BY JANE LANGILLE
WHY DID Costco member Patrick Sullivan,
president and CEO of the Halifax Chamber
of Commerce in Nova Scotia, don a kilt and
make a video about prostate cancer awareness in June of this year? He was keen to
promote Prostate Cancer Canada’s Plaid
for Dad campaign among the 65,000
employees working in the chamber’s member businesses. He knows that diagnosis
and treatment have saved the lives of many
of his friends and business associates,
including Phillip Crawley, publisher and
CEO of The Globe and Mail.
Because September is Prostate Cancer
Awareness Month, it’s a good time to take
a look at this disease, its symptoms and how
Part of the reproductive system, the
prostate gland is the size of a walnut and
produces the fluid that combines with
semen. Prostate cancer is the most commonly diagnosed cancer among men: One
in eight Canadian men will be diagnosed
with the disease in their lifetime. In 2016,
21,600 men were diagnosed and 4,000 died
from the disease.
Common signs and symptoms may
include difficult, urgent, painful, frequent
urination (especially at night), the inability
to urinate or to start or stop urine flow, painful ejaculation and blood in urine or semen.
But many men have no symptoms and are
unaware they have prostate cancer. If caught
early enough, though, the survival rate at five
to 10 years out can be 100 per cent.
Who’s at risk?
The risk of developing prostate cancer
increases starting at the age of 50. Most
prostate cancers are found in men over 65.
The risk is higher for men with a first-degree relative (father or brother) who has
had prostate cancer, who are of black
African or black Caribbean descent, who
are overweight and/or who eat a low-fibre,
The PSA test is a blood test that measures the level of prostate-specific antigen
(PSA), a protein produced by the prostate
gland. Higher PSA levels may indicate cancer. “The PSA test is important, but it
is only one indicator that needs to be considered together with other risk factors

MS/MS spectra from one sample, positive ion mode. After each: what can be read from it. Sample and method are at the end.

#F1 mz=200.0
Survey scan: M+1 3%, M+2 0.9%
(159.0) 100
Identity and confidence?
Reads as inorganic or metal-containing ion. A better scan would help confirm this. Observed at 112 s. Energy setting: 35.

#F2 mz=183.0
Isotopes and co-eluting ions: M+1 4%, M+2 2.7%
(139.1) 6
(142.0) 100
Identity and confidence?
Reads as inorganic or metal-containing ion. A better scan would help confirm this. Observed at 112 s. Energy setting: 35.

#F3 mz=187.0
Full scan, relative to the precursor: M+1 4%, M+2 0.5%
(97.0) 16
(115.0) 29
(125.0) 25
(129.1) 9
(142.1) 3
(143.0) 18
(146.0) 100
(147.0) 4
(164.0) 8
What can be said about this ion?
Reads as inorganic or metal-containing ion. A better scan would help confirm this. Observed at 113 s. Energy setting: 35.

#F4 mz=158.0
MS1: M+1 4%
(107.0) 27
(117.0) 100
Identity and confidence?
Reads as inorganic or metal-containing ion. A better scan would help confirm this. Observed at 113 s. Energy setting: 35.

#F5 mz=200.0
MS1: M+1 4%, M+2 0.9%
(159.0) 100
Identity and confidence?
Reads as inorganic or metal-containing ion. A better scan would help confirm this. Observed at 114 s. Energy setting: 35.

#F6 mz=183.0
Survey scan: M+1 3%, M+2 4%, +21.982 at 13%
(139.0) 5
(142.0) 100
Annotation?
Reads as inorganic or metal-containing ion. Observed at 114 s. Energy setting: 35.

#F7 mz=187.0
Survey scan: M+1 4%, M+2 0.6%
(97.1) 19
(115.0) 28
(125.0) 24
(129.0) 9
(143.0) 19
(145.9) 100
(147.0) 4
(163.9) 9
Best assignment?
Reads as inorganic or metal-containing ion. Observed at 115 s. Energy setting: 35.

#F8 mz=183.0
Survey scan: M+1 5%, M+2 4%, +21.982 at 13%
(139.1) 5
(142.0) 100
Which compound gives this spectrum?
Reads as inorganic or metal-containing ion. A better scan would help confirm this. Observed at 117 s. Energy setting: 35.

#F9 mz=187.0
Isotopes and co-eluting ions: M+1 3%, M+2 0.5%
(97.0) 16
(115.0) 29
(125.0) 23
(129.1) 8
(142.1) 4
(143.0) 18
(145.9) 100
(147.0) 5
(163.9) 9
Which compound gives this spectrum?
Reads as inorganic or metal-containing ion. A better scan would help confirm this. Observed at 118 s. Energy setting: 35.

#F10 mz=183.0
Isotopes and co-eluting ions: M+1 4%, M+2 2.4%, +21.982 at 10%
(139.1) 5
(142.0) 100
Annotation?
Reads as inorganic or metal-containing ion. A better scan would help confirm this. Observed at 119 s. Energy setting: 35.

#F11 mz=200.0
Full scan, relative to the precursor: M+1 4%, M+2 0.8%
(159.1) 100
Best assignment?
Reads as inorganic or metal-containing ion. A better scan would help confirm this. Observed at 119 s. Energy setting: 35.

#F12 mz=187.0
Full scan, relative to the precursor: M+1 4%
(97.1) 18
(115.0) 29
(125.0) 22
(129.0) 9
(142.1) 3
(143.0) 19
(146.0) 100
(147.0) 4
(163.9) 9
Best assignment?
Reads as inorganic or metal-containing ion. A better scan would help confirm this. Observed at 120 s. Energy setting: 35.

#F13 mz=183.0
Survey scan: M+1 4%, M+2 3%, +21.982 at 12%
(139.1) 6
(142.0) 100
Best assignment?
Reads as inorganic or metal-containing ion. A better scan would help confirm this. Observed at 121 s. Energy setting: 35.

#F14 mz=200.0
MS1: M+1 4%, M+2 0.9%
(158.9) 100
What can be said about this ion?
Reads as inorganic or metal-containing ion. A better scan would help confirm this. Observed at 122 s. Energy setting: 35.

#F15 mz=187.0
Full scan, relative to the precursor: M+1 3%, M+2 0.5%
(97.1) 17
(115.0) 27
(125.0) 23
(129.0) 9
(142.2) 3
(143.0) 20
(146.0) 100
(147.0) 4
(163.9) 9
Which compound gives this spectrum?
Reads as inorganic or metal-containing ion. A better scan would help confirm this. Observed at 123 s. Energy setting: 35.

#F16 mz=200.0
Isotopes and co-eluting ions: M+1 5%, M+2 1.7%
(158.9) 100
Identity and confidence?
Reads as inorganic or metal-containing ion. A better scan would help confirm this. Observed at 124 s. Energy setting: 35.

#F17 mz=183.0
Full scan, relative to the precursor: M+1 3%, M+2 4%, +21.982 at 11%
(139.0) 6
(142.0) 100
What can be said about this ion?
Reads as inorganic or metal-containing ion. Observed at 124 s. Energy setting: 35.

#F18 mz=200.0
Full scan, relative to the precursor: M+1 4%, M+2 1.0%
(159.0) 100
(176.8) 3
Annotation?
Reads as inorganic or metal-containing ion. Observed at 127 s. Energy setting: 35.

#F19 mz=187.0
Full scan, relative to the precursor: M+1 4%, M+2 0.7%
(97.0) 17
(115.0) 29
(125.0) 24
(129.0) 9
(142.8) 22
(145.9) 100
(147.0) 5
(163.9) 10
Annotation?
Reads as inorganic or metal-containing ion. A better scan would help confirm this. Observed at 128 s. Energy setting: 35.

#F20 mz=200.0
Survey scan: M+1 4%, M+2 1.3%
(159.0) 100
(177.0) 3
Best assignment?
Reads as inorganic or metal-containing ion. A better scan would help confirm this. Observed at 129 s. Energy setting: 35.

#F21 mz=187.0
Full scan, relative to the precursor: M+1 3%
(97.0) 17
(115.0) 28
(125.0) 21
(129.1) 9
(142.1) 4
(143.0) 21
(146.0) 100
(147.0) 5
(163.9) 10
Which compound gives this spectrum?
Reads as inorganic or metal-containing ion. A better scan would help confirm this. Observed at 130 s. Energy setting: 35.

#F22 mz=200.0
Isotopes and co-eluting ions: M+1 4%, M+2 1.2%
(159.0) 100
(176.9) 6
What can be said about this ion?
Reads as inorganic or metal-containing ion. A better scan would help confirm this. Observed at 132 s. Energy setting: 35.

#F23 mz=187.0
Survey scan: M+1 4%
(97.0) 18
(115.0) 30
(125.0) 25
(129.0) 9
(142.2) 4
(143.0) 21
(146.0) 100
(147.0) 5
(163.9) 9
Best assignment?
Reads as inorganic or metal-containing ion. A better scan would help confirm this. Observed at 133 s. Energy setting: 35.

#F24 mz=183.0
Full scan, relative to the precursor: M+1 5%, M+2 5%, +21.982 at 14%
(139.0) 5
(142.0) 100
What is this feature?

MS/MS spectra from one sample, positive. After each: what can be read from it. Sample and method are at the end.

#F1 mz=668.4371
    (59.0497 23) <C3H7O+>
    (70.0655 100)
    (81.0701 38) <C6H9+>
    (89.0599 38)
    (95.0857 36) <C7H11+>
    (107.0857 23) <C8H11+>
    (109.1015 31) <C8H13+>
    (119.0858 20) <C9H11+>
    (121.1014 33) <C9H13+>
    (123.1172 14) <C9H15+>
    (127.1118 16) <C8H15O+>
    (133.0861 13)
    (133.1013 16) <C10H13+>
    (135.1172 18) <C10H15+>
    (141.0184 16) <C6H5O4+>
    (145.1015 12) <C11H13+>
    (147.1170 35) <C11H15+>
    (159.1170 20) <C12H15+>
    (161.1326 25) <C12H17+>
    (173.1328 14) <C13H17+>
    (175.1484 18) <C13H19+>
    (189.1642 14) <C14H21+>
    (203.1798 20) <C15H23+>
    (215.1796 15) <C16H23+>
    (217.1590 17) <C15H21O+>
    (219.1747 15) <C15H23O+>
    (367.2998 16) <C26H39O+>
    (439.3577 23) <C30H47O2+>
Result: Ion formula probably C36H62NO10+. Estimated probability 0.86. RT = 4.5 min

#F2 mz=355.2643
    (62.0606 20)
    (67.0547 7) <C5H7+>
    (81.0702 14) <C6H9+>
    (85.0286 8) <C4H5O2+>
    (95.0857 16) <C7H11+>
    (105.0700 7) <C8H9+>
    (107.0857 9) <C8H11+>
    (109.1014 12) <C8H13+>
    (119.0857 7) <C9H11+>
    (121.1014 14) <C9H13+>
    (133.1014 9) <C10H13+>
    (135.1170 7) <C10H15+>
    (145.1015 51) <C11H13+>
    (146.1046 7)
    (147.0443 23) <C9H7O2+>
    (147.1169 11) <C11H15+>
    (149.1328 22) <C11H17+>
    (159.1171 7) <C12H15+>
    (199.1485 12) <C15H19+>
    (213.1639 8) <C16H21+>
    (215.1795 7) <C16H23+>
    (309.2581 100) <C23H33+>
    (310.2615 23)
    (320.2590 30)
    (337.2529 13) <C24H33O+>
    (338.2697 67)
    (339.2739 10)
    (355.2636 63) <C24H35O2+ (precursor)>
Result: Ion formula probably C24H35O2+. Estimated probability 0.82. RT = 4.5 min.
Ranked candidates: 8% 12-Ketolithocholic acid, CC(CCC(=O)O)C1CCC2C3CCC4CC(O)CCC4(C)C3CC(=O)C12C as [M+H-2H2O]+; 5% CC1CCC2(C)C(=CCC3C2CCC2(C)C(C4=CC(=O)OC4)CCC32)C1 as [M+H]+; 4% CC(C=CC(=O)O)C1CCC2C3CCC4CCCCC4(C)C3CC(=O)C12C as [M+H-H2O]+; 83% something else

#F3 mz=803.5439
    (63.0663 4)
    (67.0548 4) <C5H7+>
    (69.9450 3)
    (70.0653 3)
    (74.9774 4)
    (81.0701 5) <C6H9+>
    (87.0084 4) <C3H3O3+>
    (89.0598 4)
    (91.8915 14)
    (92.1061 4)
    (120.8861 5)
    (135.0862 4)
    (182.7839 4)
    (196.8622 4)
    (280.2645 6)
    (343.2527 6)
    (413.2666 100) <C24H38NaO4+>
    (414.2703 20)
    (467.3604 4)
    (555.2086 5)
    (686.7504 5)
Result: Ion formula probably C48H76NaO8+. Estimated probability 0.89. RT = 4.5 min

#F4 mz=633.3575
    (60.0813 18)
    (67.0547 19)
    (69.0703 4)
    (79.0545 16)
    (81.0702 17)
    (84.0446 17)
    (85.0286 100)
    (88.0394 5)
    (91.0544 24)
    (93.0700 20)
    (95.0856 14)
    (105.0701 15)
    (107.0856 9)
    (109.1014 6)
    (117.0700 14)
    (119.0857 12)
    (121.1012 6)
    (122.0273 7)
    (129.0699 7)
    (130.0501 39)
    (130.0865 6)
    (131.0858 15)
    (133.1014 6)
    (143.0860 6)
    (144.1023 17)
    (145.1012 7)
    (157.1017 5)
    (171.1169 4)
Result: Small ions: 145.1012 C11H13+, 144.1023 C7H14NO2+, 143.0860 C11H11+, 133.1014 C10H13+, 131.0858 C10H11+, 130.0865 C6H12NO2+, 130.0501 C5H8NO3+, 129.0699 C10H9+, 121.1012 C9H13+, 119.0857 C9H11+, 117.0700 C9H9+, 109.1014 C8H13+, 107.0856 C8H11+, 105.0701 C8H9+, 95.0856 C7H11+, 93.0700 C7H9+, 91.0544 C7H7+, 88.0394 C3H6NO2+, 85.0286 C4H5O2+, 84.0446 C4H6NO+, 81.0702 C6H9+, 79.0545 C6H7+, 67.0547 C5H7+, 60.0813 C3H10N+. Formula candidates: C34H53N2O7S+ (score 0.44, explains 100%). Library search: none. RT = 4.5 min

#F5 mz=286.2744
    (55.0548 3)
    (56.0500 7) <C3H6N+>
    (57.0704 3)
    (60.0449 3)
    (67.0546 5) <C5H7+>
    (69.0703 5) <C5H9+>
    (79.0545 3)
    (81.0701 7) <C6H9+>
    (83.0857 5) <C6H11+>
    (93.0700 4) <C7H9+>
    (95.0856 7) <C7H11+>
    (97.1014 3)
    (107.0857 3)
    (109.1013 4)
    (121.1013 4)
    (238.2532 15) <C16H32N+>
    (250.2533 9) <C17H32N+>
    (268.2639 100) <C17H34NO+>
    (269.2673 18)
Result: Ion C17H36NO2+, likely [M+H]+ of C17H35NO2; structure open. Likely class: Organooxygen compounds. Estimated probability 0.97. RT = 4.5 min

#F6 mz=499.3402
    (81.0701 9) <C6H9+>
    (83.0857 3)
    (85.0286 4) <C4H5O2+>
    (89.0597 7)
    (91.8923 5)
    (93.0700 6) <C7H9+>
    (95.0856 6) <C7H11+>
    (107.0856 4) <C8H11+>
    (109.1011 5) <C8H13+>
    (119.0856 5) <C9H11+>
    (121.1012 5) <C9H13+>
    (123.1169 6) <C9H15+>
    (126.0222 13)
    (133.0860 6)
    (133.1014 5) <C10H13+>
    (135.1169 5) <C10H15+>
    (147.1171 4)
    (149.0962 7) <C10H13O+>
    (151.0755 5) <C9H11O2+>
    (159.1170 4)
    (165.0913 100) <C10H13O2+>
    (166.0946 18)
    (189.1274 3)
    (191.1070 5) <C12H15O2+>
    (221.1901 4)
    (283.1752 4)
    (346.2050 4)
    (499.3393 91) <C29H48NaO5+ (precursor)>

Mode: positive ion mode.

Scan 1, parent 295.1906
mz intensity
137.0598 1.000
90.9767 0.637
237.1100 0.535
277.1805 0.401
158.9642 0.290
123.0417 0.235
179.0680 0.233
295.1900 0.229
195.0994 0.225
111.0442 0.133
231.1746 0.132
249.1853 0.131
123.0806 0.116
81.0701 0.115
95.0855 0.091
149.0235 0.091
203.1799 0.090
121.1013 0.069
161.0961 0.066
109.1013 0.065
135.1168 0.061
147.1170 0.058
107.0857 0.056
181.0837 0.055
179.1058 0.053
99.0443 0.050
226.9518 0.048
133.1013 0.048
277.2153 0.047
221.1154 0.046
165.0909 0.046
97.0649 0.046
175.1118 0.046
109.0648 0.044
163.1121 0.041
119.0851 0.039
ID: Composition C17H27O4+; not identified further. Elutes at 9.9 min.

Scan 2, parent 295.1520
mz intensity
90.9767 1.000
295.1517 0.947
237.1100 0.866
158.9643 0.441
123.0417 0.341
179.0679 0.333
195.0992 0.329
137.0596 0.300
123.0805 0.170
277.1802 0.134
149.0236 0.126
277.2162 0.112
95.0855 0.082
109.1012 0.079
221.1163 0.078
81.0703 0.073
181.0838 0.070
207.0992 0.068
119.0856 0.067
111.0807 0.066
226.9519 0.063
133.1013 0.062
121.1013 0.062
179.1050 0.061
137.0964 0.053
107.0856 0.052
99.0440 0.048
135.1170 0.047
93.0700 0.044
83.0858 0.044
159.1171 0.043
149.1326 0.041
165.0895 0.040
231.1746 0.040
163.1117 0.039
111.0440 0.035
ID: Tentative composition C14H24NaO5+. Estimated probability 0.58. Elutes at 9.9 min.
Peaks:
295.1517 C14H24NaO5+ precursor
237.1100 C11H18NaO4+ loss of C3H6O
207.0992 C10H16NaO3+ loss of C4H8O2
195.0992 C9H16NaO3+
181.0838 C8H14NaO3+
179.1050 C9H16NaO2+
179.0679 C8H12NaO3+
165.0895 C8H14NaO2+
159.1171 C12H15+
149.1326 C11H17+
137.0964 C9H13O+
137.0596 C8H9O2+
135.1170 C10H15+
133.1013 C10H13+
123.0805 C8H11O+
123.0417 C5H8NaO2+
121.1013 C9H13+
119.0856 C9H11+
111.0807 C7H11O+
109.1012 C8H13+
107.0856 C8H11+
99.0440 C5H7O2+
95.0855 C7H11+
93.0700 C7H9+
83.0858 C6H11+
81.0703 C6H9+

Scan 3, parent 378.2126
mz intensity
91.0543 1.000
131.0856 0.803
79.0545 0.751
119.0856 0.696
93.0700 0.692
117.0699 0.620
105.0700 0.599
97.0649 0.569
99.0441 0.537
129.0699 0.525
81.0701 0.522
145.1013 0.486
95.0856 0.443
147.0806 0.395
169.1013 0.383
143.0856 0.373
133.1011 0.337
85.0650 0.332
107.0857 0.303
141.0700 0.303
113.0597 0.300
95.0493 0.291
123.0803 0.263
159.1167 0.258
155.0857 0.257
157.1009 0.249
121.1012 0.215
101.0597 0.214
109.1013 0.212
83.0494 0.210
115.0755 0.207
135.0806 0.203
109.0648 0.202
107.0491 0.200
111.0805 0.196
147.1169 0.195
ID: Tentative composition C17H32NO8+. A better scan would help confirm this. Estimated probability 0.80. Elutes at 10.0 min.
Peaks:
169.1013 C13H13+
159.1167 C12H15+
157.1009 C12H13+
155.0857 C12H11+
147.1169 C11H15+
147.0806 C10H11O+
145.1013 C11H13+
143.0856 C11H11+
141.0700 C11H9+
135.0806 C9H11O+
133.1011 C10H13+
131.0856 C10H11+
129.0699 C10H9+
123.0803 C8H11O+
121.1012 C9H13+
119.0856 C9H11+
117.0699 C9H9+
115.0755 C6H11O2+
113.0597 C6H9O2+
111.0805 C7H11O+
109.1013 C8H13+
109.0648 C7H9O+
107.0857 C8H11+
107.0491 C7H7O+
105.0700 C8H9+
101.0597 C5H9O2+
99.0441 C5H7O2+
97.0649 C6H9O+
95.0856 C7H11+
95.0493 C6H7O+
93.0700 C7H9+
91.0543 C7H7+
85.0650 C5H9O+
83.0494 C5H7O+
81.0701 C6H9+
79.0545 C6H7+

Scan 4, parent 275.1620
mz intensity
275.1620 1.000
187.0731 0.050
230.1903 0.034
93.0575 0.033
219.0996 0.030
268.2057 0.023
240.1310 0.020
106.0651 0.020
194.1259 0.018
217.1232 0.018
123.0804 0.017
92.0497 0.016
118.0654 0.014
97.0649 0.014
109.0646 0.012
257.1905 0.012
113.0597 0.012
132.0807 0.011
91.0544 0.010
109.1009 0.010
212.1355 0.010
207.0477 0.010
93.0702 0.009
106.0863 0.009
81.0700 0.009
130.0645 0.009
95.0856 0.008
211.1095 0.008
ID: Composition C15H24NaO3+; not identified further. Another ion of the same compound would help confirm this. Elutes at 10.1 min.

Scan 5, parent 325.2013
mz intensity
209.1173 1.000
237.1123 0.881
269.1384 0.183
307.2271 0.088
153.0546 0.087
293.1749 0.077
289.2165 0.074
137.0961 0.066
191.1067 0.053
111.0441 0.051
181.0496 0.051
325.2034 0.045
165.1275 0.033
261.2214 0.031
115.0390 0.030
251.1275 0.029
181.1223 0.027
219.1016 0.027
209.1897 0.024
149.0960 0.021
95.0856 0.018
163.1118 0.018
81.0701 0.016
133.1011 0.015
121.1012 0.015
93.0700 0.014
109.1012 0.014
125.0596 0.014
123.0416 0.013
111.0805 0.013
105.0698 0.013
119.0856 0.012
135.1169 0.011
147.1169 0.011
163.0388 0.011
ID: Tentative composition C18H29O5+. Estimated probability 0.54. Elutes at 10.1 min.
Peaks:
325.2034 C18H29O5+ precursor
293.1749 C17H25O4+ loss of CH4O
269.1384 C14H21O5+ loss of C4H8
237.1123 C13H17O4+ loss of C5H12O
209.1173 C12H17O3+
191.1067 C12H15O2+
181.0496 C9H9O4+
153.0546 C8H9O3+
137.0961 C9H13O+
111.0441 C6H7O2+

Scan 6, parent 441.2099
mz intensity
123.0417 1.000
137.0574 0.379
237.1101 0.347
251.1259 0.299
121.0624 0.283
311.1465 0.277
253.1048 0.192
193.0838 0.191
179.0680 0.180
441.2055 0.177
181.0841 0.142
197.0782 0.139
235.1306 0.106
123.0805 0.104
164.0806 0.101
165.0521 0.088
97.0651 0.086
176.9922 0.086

that may indicate further follow-up,” says
Dr. Stuart Edmonds, vice-president of
research, health promotion and survivorship with Prostate Cancer Canada.
FOR YOUR HEALTH
The organization recommends a baseline PSA test for all men in their 40s. The
results should inform the development of
a total risk profile and a plan for gathering
additional information as required. For
some, that will mean not repeating the test
for another 10 years; for others, it may
indicate a need to repeat the test sooner or
to have a biopsy to see if cancer is present.
The common test, the digital rectal
exam (DRE), is also not perfect, but it may
detect lumps or hard or irregular surfaces
located where most, but not all, prostate
cancers can occur. Edmonds says, “If a
tumor is reachable in a DRE, you will find
it; but if it’s not, you won’t.”
New treatment options
It’s difficult to distinguish slow-growing
from life-threatening, aggressive prostate
cancer without further investigation. “The
good news is that we have made tremendous
gains in survival with early detection and a
variety of treatment options available,” says
Edmonds. “We are researching the use of
magnetic resonance imaging as a diagnos-
tic tool that’s less invasive than biopsy.”
New understanding about the genetic
mutations driving prostate cancer’s growth
is providing opportunities to research tar-
geted treatment options. “Recent research
funded by Prostate Cancer Canada found
that men with a defect in the BRCA2 gene,
which is implicated in breast and ovarian
cancer, have a greater likelihood of devel-
oping aggressive prostate cancer,” Edmonds
says. “We are conducting clinical trials with
ovarian cancer drugs specifically targeted
to this DNA damage repair mechanism.” C
Jane Langille is a Toronto-area health and
medical writer ( janelangille.com).
Being proactive for prevention
TALK TO YOUR DOC
MOST PROVINCIAL health authorities
cover the cost of PSA tests, except
Ontario and British Columbia, where
the cost is covered only for men who
are at risk or already diagnosed. Talk to
your doctor about the screening program that’s right for you.
For more information about prostate
cancer, check out these resources:
• Prostate Cancer Canada: pros
tatecancer.ca (click on the “Prostate
Cancer” and “Supporting You” tabs).
• Canadian Cancer Society: cancer.
The risk of developing
prostate cancer increases
starting at the age of 50.
Most prostate cancers are
found in men over 65.